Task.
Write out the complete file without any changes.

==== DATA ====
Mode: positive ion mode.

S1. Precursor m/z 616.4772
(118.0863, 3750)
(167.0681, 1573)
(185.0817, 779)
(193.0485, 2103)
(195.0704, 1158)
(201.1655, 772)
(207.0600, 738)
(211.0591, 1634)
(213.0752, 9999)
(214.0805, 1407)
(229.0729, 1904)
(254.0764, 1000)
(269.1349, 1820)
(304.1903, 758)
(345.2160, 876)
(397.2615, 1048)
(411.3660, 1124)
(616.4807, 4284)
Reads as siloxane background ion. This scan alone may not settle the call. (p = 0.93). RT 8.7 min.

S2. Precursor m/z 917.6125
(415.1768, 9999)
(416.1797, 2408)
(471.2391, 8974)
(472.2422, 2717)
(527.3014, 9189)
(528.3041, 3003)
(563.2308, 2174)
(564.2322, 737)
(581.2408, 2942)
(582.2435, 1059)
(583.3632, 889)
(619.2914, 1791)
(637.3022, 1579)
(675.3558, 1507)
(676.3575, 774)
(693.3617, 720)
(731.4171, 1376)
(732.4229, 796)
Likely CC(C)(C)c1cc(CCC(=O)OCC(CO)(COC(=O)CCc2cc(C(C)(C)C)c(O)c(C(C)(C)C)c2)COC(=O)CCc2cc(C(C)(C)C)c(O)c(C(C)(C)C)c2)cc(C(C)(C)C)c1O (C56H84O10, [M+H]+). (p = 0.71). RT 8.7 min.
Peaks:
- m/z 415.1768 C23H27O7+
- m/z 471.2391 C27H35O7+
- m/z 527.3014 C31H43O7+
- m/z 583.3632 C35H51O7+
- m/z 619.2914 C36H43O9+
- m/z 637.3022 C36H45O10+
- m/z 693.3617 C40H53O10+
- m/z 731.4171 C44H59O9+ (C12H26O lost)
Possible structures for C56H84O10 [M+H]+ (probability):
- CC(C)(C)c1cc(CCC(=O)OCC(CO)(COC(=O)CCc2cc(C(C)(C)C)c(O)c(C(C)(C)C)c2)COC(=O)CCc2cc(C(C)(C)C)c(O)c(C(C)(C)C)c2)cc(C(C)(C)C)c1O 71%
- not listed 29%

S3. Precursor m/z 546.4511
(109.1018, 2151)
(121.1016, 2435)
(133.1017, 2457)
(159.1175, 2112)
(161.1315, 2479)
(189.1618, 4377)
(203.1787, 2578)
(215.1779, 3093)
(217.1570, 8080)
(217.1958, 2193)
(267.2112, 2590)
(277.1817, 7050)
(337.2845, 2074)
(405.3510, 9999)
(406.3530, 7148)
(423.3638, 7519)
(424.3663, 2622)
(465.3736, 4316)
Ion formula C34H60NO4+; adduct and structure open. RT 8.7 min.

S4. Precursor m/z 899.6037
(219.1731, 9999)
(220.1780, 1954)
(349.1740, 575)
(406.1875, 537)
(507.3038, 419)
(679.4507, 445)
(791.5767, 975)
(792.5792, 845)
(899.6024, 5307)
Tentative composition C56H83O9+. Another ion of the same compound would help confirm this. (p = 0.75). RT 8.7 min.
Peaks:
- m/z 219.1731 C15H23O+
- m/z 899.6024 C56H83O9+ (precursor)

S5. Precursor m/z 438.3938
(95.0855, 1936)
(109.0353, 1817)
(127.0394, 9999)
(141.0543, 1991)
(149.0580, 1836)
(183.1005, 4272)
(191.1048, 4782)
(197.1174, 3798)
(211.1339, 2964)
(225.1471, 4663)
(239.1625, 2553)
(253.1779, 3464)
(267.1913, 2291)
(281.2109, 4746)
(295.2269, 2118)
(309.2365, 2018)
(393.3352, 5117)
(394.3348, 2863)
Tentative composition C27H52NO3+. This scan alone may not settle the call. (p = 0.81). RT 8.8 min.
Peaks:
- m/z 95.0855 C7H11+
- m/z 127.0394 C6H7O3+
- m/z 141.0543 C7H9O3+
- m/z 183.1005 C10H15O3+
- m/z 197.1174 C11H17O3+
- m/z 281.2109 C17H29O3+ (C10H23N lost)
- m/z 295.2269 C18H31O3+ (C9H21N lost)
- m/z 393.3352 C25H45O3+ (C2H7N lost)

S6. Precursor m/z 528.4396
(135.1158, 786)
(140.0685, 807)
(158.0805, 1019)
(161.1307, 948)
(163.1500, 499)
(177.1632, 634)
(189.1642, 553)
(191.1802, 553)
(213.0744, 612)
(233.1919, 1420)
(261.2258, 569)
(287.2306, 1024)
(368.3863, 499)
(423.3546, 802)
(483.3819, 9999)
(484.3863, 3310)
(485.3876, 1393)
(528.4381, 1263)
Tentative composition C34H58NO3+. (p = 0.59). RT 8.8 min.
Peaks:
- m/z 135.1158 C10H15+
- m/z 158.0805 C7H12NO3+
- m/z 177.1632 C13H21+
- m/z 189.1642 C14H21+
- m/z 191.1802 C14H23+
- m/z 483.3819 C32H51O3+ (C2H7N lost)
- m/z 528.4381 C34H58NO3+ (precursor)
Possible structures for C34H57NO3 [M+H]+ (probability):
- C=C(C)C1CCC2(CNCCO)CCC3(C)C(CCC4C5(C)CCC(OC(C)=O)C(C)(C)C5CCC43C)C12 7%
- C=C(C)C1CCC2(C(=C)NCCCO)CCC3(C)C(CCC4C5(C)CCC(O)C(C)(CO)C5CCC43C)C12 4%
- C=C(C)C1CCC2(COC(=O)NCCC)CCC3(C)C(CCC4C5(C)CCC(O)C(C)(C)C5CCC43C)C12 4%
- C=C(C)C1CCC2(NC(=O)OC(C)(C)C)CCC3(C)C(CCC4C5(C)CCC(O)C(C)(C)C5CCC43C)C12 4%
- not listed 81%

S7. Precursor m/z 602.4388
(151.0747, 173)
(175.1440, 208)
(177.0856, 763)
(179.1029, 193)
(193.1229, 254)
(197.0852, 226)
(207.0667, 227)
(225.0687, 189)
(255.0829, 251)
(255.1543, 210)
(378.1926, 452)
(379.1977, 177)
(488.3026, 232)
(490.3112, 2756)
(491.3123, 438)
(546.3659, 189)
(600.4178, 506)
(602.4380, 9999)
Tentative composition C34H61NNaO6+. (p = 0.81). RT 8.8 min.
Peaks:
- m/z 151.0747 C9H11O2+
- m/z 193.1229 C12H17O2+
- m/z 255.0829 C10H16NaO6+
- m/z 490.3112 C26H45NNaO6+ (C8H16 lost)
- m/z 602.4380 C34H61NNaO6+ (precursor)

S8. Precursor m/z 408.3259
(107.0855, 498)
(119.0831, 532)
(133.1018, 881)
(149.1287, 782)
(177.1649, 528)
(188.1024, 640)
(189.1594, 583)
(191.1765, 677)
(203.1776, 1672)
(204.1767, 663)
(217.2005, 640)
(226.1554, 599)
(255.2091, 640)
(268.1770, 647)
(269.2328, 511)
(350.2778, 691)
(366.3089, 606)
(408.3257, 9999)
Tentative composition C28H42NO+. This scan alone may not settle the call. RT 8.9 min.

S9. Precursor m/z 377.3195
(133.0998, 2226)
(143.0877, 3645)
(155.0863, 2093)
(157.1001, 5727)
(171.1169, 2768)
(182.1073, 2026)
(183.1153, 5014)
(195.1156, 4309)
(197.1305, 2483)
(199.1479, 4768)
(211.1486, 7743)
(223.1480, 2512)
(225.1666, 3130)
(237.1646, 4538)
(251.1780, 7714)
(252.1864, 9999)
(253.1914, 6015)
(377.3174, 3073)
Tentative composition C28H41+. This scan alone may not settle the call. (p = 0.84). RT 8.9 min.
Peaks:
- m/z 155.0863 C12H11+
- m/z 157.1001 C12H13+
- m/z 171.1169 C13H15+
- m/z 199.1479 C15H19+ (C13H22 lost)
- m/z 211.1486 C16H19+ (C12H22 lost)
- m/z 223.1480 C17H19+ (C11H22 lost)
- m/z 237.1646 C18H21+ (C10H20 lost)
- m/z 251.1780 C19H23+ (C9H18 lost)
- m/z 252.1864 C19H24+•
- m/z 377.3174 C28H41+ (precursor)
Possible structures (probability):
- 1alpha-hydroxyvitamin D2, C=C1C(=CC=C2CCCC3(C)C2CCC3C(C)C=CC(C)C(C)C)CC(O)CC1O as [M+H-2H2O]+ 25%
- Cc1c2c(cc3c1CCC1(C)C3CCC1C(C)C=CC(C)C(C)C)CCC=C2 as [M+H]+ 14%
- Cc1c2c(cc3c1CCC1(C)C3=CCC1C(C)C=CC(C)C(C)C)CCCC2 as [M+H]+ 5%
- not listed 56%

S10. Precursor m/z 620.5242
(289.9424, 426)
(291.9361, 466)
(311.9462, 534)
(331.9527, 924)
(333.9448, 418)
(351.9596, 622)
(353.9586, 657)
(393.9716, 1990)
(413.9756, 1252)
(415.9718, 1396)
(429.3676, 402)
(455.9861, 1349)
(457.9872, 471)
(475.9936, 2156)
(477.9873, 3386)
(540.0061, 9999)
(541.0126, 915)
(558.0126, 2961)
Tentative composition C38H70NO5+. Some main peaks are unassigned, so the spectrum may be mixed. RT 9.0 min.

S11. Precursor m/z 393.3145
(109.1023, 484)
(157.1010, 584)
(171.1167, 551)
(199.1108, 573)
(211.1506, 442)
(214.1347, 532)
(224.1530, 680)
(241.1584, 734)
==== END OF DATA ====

Mode: positive ion mode.

S1. Precursor m/z 616.4772
(118.0863, 3750)
(167.0681, 1573)
(185.0817, 779)
(193.0485, 2103)
(195.0704, 1158)
(201.1655, 772)
(207.0600, 738)
(211.0591, 1634)
(213.0752, 9999)
(214.0805, 1407)
(229.0729, 1904)
(254.0764, 1000)
(269.1349, 1820)
(304.1903, 758)
(345.2160, 876)
(397.2615, 1048)
(411.3660, 1124)
(616.4807, 4284)
Reads as siloxane background ion. This scan alone may not settle the call. (p = 0.93). RT 8.7 min.

S2. Precursor m/z 917.6125
(415.1768, 9999)
(416.1797, 2408)
(471.2391, 8974)
(472.2422, 2717)
(527.3014, 9189)
(528.3041, 3003)
(563.2308, 2174)
(564.2322, 737)
(581.2408, 2942)
(582.2435, 1059)
(583.3632, 889)
(619.2914, 1791)
(637.3022, 1579)
(675.3558, 1507)
(676.3575, 774)
(693.3617, 720)
(731.4171, 1376)
(732.4229, 796)
Likely CC(C)(C)c1cc(CCC(=O)OCC(CO)(COC(=O)CCc2cc(C(C)(C)C)c(O)c(C(C)(C)C)c2)COC(=O)CCc2cc(C(C)(C)C)c(O)c(C(C)(C)C)c2)cc(C(C)(C)C)c1O (C56H84O10, [M+H]+). (p = 0.71). RT 8.7 min.
Peaks:
- m/z 415.1768 C23H27O7+
- m/z 471.2391 C27H35O7+
- m/z 527.3014 C31H43O7+
- m/z 583.3632 C35H51O7+
- m/z 619.2914 C36H43O9+
- m/z 637.3022 C36H45O10+
- m/z 693.3617 C40H53O10+
- m/z 731.4171 C44H59O9+ (C12H26O lost)
Possible structures for C56H84O10 [M+H]+ (probability):
- CC(C)(C)c1cc(CCC(=O)OCC(CO)(COC(=O)CCc2cc(C(C)(C)C)c(O)c(C(C)(C)C)c2)COC(=O)CCc2cc(C(C)(C)C)c(O)c(C(C)(C)C)c2)cc(C(C)(C)C)c1O 71%
- not listed 29%

S3. Precursor m/z 546.4511
(109.1018, 2151)
(121.1016, 2435)
(133.1017, 2457)
(159.1175, 2112)
(161.1315, 2479)
(189.1618, 4377)
(203.1787, 2578)
(215.1779, 3093)
(217.1570, 8080)
(217.1958, 2193)
(267.2112, 2590)
(277.1817, 7050)
(337.2845, 2074)
(405.3510, 9999)
(406.3530, 7148)
(423.3638, 7519)
(424.3663, 2622)
(465.3736, 4316)
Ion formula C34H60NO4+; adduct and structure open. RT 8.7 min.

S4. Precursor m/z 899.6037
(219.1731, 9999)
(220.1780, 1954)
(349.1740, 575)
(406.1875, 537)
(507.3038, 419)
(679.4507, 445)
(791.5767, 975)
(792.5792, 845)
(899.6024, 5307)
Tentative composition C56H83O9+. Another ion of the same compound would help confirm this. (p = 0.75). RT 8.7 min.
Peaks:
- m/z 219.1731 C15H23O+
- m/z 899.6024 C56H83O9+ (precursor)

S5. Precursor m/z 438.3938
(95.0855, 1936)
(109.0353, 1817)
(127.0394, 9999)
(141.0543, 1991)
(149.0580, 1836)
(183.1005, 4272)
(191.1048, 4782)
(197.1174, 3798)
(211.1339, 2964)
(225.1471, 4663)
(239.1625, 2553)
(253.1779, 3464)
(267.1913, 2291)
(281.2109, 4746)
(295.2269, 2118)
(309.2365, 2018)
(393.3352, 5117)
(394.3348, 2863)
Tentative composition C27H52NO3+. This scan alone may not settle the call. (p = 0.81). RT 8.8 min.
Peaks:
- m/z 95.0855 C7H11+
- m/z 127.0394 C6H7O3+
- m/z 141.0543 C7H9O3+
- m/z 183.1005 C10H15O3+
- m/z 197.1174 C11H17O3+
- m/z 281.2109 C17H29O3+ (C10H23N lost)
- m/z 295.2269 C18H31O3+ (C9H21N lost)
- m/z 393.3352 C25H45O3+ (C2H7N lost)

S6. Precursor m/z 528.4396
(135.1158, 786)
(140.0685, 807)
(158.0805, 1019)
(161.1307, 948)
(163.1500, 499)
(177.1632, 634)
(189.1642, 553)
(191.1802, 553)
(213.0744, 612)
(233.1919, 1420)
(261.2258, 569)
(287.2306, 1024)
(368.3863, 499)
(423.3546, 802)
(483.3819, 9999)
(484.3863, 3310)
(485.3876, 1393)
(528.4381, 1263)
Tentative composition C34H58NO3+. (p = 0.59). RT 8.8 min.
Peaks:
- m/z 135.1158 C10H15+
- m/z 158.0805 C7H12NO3+
- m/z 177.1632 C13H21+
- m/z 189.1642 C14H21+
- m/z 191.1802 C14H23+
- m/z 483.3819 C32H51O3+ (C2H7N lost)
- m/z 528.4381 C34H58NO3+ (precursor)
Possible structures for C34H57NO3 [M+H]+ (probability):
- C=C(C)C1CCC2(CNCCO)CCC3(C)C(CCC4C5(C)CCC(OC(C)=O)C(C)(C)C5CCC43C)C12 7%
- C=C(C)C1CCC2(C(=C)NCCCO)CCC3(C)C(CCC4C5(C)CCC(O)C(C)(CO)C5CCC43C)C12 4%
- C=C(C)C1CCC2(COC(=O)NCCC)CCC3(C)C(CCC4C5(C)CCC(O)C(C)(C)C5CCC43C)C12 4%
- C=C(C)C1CCC2(NC(=O)OC(C)(C)C)CCC3(C)C(CCC4C5(C)CCC(O)C(C)(C)C5CCC43C)C12 4%
- not listed 81%

S7. Precursor m/z 602.4388
(151.0747, 173)
(175.1440, 208)
(177.0856, 763)
(179.1029, 193)
(193.1229, 254)
(197.0852, 226)
(207.0667, 227)
(225.0687, 189)
(255.0829, 251)
(255.1543, 210)
(378.1926, 452)
(379.1977, 177)
(488.3026, 232)
(490.3112, 2756)
(491.3123, 438)
(546.3659, 189)
(600.4178, 506)
(602.4380, 9999)
Tentative composition C34H61NNaO6+. (p = 0.81). RT 8.8 min.
Peaks:
- m/z 151.0747 C9H11O2+
- m/z 193.1229 C12H17O2+
- m/z 255.0829 C10H16NaO6+
- m/z 490.3112 C26H45NNaO6+ (C8H16 lost)
- m/z 602.4380 C34H61NNaO6+ (precursor)

S8. Precursor m/z 408.3259
(107.0855, 498)
(119.0831, 532)
(133.1018, 881)
(149.1287, 782)
(177.1649, 528)
(188.1024, 640)
(189.1594, 583)
(191.1765, 677)
(203.1776, 1672)
(204.1767, 663)
(217.2005, 640)
(226.1554, 599)
(255.2091, 640)
(268.1770, 647)
(269.2328, 511)
(350.2778, 691)
(366.3089, 606)
(408.3257, 9999)
Tentative composition C28H42NO+. This scan alone may not settle the call. RT 8.9 min.

S9. Precursor m/z 377.3195
(133.0998, 2226)
(143.0877, 3645)
(155.0863, 2093)
(157.1001, 5727)
(171.1169, 2768)
(182.1073, 2026)
(183.1153, 5014)
(195.1156, 4309)
(197.1305, 2483)
(199.1479, 4768)
(211.1486, 7743)
(223.1480, 2512)
(225.1666, 3130)
(237.1646, 4538)
(251.1780, 7714)
(252.1864, 9999)
(253.1914, 6015)
(377.3174, 3073)
Tentative composition C28H41+. This scan alone may not settle the call. (p = 0.84). RT 8.9 min.
Peaks:
- m/z 155.0863 C12H11+
- m/z 157.1001 C12H13+
- m/z 171.1169 C13H15+
- m/z 199.1479 C15H19+ (C13H22 lost)
- m/z 211.1486 C16H19+ (C12H22 lost)
- m/z 223.1480 C17H19+ (C11H22 lost)
- m/z 237.1646 C18H21+ (C10H20 lost)
- m/z 251.1780 C19H23+ (C9H18 lost)
- m/z 252.1864 C19H24+•
- m/z 377.3174 C28H41+ (precursor)
Possible structures (probability):
- 1alpha-hydroxyvitamin D2, C=C1C(=CC=C2CCCC3(C)C2CCC3C(C)C=CC(C)C(C)C)CC(O)CC1O as [M+H-2H2O]+ 25%
- Cc1c2c(cc3c1CCC1(C)C3CCC1C(C)C=CC(C)C(C)C)CCC=C2 as [M+H]+ 14%
- Cc1c2c(cc3c1CCC1(C)C3=CCC1C(C)C=CC(C)C(C)C)CCCC2 as [M+H]+ 5%
- not listed 56%

S10. Precursor m/z 620.5242
(289.9424, 426)
(291.9361, 466)
(311.9462, 534)
(331.9527, 924)
(333.9448, 418)
(351.9596, 622)
(353.9586, 657)
(393.9716, 1990)
(413.9756, 1252)
(415.9718, 1396)
(429.3676, 402)
(455.9861, 1349)
(457.9872, 471)
(475.9936, 2156)
(477.9873, 3386)
(540.0061, 9999)
(541.0126, 915)
(558.0126, 2961)
Tentative composition C38H70NO5+. Some main peaks are unassigned, so the spectrum may be mixed. RT 9.0 min.

S11. Precursor m/z 393.3145
(109.1023, 484)
(157.1010, 584)
(171.1167, 551)
(199.1108, 573)
(211.1506, 442)
(214.1347, 532)
(224.1530, 680)
(241.1584, 734)